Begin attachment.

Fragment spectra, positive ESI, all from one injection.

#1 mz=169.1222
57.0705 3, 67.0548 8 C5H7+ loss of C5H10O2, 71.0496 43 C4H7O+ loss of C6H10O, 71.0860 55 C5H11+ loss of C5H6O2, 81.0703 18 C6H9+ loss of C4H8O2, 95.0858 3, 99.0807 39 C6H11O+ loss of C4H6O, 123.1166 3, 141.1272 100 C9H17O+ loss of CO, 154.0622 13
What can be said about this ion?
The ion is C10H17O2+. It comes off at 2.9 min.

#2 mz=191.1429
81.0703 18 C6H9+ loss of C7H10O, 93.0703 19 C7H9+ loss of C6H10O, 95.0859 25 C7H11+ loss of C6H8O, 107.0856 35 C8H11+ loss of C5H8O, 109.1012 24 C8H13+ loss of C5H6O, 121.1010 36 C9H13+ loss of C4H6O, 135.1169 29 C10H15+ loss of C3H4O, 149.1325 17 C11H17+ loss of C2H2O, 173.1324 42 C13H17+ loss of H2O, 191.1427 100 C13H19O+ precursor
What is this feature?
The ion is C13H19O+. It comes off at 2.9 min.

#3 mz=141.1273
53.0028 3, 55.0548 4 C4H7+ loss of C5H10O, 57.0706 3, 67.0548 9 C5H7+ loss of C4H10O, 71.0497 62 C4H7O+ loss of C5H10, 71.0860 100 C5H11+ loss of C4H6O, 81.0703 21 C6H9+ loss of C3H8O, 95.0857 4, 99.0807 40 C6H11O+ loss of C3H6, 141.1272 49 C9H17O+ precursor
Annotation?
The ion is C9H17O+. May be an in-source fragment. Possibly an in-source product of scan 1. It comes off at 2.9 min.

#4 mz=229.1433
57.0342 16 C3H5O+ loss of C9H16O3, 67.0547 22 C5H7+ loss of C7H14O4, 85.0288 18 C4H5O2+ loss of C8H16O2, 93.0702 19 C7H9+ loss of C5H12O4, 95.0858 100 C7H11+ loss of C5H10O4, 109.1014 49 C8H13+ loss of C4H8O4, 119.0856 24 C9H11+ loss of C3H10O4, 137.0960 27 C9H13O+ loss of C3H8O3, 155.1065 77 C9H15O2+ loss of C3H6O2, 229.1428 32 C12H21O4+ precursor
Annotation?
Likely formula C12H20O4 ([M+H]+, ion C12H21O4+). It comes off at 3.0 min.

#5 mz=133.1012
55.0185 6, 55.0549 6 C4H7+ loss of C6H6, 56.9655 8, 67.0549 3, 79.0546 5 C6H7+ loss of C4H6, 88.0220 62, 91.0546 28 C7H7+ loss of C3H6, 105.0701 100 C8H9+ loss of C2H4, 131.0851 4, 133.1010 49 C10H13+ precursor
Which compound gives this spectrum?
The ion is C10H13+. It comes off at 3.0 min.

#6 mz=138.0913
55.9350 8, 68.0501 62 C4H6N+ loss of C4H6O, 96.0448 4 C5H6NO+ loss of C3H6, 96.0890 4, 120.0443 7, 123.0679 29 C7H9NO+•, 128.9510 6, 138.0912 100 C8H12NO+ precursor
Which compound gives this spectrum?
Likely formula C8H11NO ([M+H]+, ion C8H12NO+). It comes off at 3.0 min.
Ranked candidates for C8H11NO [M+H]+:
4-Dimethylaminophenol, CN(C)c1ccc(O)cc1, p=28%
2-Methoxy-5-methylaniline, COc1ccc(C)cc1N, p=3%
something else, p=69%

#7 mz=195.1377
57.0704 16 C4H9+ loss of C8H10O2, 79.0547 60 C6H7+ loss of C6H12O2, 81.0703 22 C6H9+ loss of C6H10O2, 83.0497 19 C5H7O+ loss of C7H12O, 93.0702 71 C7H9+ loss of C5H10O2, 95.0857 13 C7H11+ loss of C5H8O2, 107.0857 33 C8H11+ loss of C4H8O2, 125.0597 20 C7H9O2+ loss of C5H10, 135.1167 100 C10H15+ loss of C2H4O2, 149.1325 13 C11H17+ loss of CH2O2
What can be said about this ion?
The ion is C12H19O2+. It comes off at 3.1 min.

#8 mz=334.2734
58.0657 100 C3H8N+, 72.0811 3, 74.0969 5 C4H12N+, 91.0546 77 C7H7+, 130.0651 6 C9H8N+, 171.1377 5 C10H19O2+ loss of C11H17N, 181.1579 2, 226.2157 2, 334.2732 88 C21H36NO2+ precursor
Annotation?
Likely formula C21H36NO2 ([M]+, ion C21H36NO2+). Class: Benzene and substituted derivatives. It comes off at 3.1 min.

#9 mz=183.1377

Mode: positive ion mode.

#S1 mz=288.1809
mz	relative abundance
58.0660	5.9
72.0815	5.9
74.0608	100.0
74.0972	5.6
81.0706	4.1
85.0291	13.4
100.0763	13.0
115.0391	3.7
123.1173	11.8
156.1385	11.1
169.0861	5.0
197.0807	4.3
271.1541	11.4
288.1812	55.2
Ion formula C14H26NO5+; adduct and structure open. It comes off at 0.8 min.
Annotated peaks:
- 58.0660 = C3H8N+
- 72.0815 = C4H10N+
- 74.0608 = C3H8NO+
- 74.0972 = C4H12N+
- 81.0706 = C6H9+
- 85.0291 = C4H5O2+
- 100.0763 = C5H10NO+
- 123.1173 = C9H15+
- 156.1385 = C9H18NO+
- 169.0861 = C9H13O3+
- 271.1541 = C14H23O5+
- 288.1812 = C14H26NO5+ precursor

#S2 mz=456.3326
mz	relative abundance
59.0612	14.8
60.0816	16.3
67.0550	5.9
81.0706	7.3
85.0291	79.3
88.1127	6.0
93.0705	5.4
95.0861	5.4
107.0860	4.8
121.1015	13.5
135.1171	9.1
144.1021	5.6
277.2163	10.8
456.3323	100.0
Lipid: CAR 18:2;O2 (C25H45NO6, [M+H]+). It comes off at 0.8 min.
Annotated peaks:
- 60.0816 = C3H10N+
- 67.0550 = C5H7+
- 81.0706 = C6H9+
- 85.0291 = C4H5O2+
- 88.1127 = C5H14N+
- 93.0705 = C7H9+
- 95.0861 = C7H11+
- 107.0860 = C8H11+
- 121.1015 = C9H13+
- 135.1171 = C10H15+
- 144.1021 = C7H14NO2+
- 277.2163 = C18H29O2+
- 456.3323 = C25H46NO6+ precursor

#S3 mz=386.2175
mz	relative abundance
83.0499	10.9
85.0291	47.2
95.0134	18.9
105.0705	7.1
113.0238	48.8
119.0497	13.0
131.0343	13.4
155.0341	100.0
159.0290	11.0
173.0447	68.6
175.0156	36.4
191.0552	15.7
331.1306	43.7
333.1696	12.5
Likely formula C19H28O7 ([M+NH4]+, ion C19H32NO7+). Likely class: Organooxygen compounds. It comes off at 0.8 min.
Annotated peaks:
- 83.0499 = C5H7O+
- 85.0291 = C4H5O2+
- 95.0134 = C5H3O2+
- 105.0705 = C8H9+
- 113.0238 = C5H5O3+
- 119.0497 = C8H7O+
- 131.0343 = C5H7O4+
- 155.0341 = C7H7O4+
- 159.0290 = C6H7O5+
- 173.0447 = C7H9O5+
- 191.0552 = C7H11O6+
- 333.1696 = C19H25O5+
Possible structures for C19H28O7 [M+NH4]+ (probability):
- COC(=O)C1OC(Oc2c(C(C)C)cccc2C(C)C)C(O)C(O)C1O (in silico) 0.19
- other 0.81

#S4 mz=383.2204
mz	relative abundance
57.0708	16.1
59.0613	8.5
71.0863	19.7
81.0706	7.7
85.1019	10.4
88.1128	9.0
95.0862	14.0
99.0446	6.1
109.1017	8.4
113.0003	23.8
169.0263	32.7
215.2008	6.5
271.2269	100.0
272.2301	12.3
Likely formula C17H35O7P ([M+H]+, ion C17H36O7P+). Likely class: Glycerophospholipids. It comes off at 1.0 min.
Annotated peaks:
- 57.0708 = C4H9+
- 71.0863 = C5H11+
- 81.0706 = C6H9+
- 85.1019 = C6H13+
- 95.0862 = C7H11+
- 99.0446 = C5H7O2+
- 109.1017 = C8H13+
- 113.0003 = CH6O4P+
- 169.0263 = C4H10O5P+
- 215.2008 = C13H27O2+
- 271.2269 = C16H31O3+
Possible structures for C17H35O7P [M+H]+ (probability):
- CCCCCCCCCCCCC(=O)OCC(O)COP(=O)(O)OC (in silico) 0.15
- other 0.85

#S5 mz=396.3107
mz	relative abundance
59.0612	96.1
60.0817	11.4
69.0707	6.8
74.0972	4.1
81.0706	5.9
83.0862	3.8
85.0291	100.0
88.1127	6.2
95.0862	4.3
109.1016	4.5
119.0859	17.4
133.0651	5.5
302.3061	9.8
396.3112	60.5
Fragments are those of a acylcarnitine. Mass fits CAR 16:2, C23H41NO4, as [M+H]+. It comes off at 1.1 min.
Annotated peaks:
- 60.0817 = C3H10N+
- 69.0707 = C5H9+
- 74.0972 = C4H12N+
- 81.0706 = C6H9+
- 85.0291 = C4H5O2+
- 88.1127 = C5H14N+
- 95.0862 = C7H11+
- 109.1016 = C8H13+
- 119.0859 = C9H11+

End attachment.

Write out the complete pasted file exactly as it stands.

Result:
Fragment spectra, positive ESI, all from one injection.

#1 mz=169.1222
57.0705 3, 67.0548 8 C5H7+ loss of C5H10O2, 71.0496 43 C4H7O+ loss of C6H10O, 71.0860 55 C5H11+ loss of C5H6O2, 81.0703 18 C6H9+ loss of C4H8O2, 95.0858 3, 99.0807 39 C6H11O+ loss of C4H6O, 123.1166 3, 141.1272 100 C9H17O+ loss of CO, 154.0622 13
What can be said about this ion?
The ion is C10H17O2+. It comes off at 2.9 min.

#2 mz=191.1429
81.0703 18 C6H9+ loss of C7H10O, 93.0703 19 C7H9+ loss of C6H10O, 95.0859 25 C7H11+ loss of C6H8O, 107.0856 35 C8H11+ loss of C5H8O, 109.1012 24 C8H13+ loss of C5H6O, 121.1010 36 C9H13+ loss of C4H6O, 135.1169 29 C10H15+ loss of C3H4O, 149.1325 17 C11H17+ loss of C2H2O, 173.1324 42 C13H17+ loss of H2O, 191.1427 100 C13H19O+ precursor
What is this feature?
The ion is C13H19O+. It comes off at 2.9 min.

#3 mz=141.1273
53.0028 3, 55.0548 4 C4H7+ loss of C5H10O, 57.0706 3, 67.0548 9 C5H7+ loss of C4H10O, 71.0497 62 C4H7O+ loss of C5H10, 71.0860 100 C5H11+ loss of C4H6O, 81.0703 21 C6H9+ loss of C3H8O, 95.0857 4, 99.0807 40 C6H11O+ loss of C3H6, 141.1272 49 C9H17O+ precursor
Annotation?
The ion is C9H17O+. May be an in-source fragment. Possibly an in-source product of scan 1. It comes off at 2.9 min.

#4 mz=229.1433
57.0342 16 C3H5O+ loss of C9H16O3, 67.0547 22 C5H7+ loss of C7H14O4, 85.0288 18 C4H5O2+ loss of C8H16O2, 93.0702 19 C7H9+ loss of C5H12O4, 95.0858 100 C7H11+ loss of C5H10O4, 109.1014 49 C8H13+ loss of C4H8O4, 119.0856 24 C9H11+ loss of C3H10O4, 137.0960 27 C9H13O+ loss of C3H8O3, 155.1065 77 C9H15O2+ loss of C3H6O2, 229.1428 32 C12H21O4+ precursor
Annotation?
Likely formula C12H20O4 ([M+H]+, ion C12H21O4+). It comes off at 3.0 min.

#5 mz=133.1012
55.0185 6, 55.0549 6 C4H7+ loss of C6H6, 56.9655 8, 67.0549 3, 79.0546 5 C6H7+ loss of C4H6, 88.0220 62, 91.0546 28 C7H7+ loss of C3H6, 105.0701 100 C8H9+ loss of C2H4, 131.0851 4, 133.1010 49 C10H13+ precursor
Which compound gives this spectrum?
The ion is C10H13+. It comes off at 3.0 min.

#6 mz=138.0913
55.9350 8, 68.0501 62 C4H6N+ loss of C4H6O, 96.0448 4 C5H6NO+ loss of C3H6, 96.0890 4, 120.0443 7, 123.0679 29 C7H9NO+•, 128.9510 6, 138.0912 100 C8H12NO+ precursor
Which compound gives this spectrum?
Likely formula C8H11NO ([M+H]+, ion C8H12NO+). It comes off at 3.0 min.
Ranked candidates for C8H11NO [M+H]+:
4-Dimethylaminophenol, CN(C)c1ccc(O)cc1, p=28%
2-Methoxy-5-methylaniline, COc1ccc(C)cc1N, p=3%
something else, p=69%

#7 mz=195.1377
57.0704 16 C4H9+ loss of C8H10O2, 79.0547 60 C6H7+ loss of C6H12O2, 81.0703 22 C6H9+ loss of C6H10O2, 83.0497 19 C5H7O+ loss of C7H12O, 93.0702 71 C7H9+ loss of C5H10O2, 95.0857 13 C7H11+ loss of C5H8O2, 107.0857 33 C8H11+ loss of C4H8O2, 125.0597 20 C7H9O2+ loss of C5H10, 135.1167 100 C10H15+ loss of C2H4O2, 149.1325 13 C11H17+ loss of CH2O2
What can be said about this ion?
The ion is C12H19O2+. It comes off at 3.1 min.

#8 mz=334.2734
58.0657 100 C3H8N+, 72.0811 3, 74.0969 5 C4H12N+, 91.0546 77 C7H7+, 130.0651 6 C9H8N+, 171.1377 5 C10H19O2+ loss of C11H17N, 181.1579 2, 226.2157 2, 334.2732 88 C21H36NO2+ precursor
Annotation?
Likely formula C21H36NO2 ([M]+, ion C21H36NO2+). Class: Benzene and substituted derivatives. It comes off at 3.1 min.

#9 mz=183.1377

Mode: positive ion mode.

#S1 mz=288.1809
mz	relative abundance
58.0660	5.9
72.0815	5.9
74.0608	100.0
74.0972	5.6
81.0706	4.1
85.0291	13.4
100.0763	13.0
115.0391	3.7
123.1173	11.8
156.1385	11.1
169.0861	5.0
197.0807	4.3
271.1541	11.4
288.1812	55.2
Ion formula C14H26NO5+; adduct and structure open. It comes off at 0.8 min.
Annotated peaks:
- 58.0660 = C3H8N+
- 72.0815 = C4H10N+
- 74.0608 = C3H8NO+
- 74.0972 = C4H12N+
- 81.0706 = C6H9+
- 85.0291 = C4H5O2+
- 100.0763 = C5H10NO+
- 123.1173 = C9H15+
- 156.1385 = C9H18NO+
- 169.0861 = C9H13O3+
- 271.1541 = C14H23O5+
- 288.1812 = C14H26NO5+ precursor

#S2 mz=456.3326
mz	relative abundance
59.0612	14.8
60.0816	16.3
67.0550	5.9
81.0706	7.3
85.0291	79.3
88.1127	6.0
93.0705	5.4
95.0861	5.4
107.0860	4.8
121.1015	13.5
135.1171	9.1
144.1021	5.6
277.2163	10.8
456.3323	100.0
Lipid: CAR 18:2;O2 (C25H45NO6, [M+H]+). It comes off at 0.8 min.
Annotated peaks:
- 60.0816 = C3H10N+
- 67.0550 = C5H7+
- 81.0706 = C6H9+
- 85.0291 = C4H5O2+
- 88.1127 = C5H14N+
- 93.0705 = C7H9+
- 95.0861 = C7H11+
- 107.0860 = C8H11+
- 121.1015 = C9H13+
- 135.1171 = C10H15+
- 144.1021 = C7H14NO2+
- 277.2163 = C18H29O2+
- 456.3323 = C25H46NO6+ precursor

#S3 mz=386.2175
mz	relative abundance
83.0499	10.9
85.0291	47.2
95.0134	18.9
105.0705	7.1
113.0238	48.8
119.0497	13.0
131.0343	13.4
155.0341	100.0
159.0290	11.0
173.0447	68.6
175.0156	36.4
191.0552	15.7
331.1306	43.7
333.1696	12.5
Likely formula C19H28O7 ([M+NH4]+, ion C19H32NO7+). Likely class: Organooxygen compounds. It comes off at 0.8 min.
Annotated peaks:
- 83.0499 = C5H7O+
- 85.0291 = C4H5O2+
- 95.0134 = C5H3O2+
- 105.0705 = C8H9+
- 113.0238 = C5H5O3+
- 119.0497 = C8H7O+
- 131.0343 = C5H7O4+
- 155.0341 = C7H7O4+
- 159.0290 = C6H7O5+
- 173.0447 = C7H9O5+
- 191.0552 = C7H11O6+
- 333.1696 = C19H25O5+
Possible structures for C19H28O7 [M+NH4]+ (probability):
- COC(=O)C1OC(Oc2c(C(C)C)cccc2C(C)C)C(O)C(O)C1O (in silico) 0.19
- other 0.81

#S4 mz=383.2204
mz	relative abundance
57.0708	16.1
59.0613	8.5
71.0863	19.7
81.0706	7.7
85.1019	10.4
88.1128	9.0
95.0862	14.0
99.0446	6.1
109.1017	8.4
113.0003	23.8
169.0263	32.7
215.2008	6.5
271.2269	100.0
272.2301	12.3
Likely formula C17H35O7P ([M+H]+, ion C17H36O7P+). Likely class: Glycerophospholipids. It comes off at 1.0 min.
Annotated peaks:
- 57.0708 = C4H9+
- 71.0863 = C5H11+
- 81.0706 = C6H9+
- 85.1019 = C6H13+
- 95.0862 = C7H11+
- 99.0446 = C5H7O2+
- 109.1017 = C8H13+
- 113.0003 = CH6O4P+
- 169.0263 = C4H10O5P+
- 215.2008 = C13H27O2+
- 271.2269 = C16H31O3+
Possible structures for C17H35O7P [M+H]+ (probability):
- CCCCCCCCCCCCC(=O)OCC(O)COP(=O)(O)OC (in silico) 0.15
- other 0.85

#S5 mz=396.3107
mz	relative abundance
59.0612	96.1
60.0817	11.4
69.0707	6.8
74.0972	4.1
81.0706	5.9
83.0862	3.8
85.0291	100.0
88.1127	6.2
95.0862	4.3
109.1016	4.5
119.0859	17.4
133.0651	5.5
302.3061	9.8
396.3112	60.5
Fragments are those of a acylcarnitine. Mass fits CAR 16:2, C23H41NO4, as [M+H]+. It comes off at 1.1 min.
Annotated peaks:
- 60.0817 = C3H10N+
- 69.0707 = C5H9+
- 74.0972 = C4H12N+
- 81.0706 = C6H9+
- 85.0291 = C4H5O2+
- 88.1127 = C5H14N+
- 95.0862 = C7H11+
- 109.1016 = C8H13+
- 119.0859 = C9H11+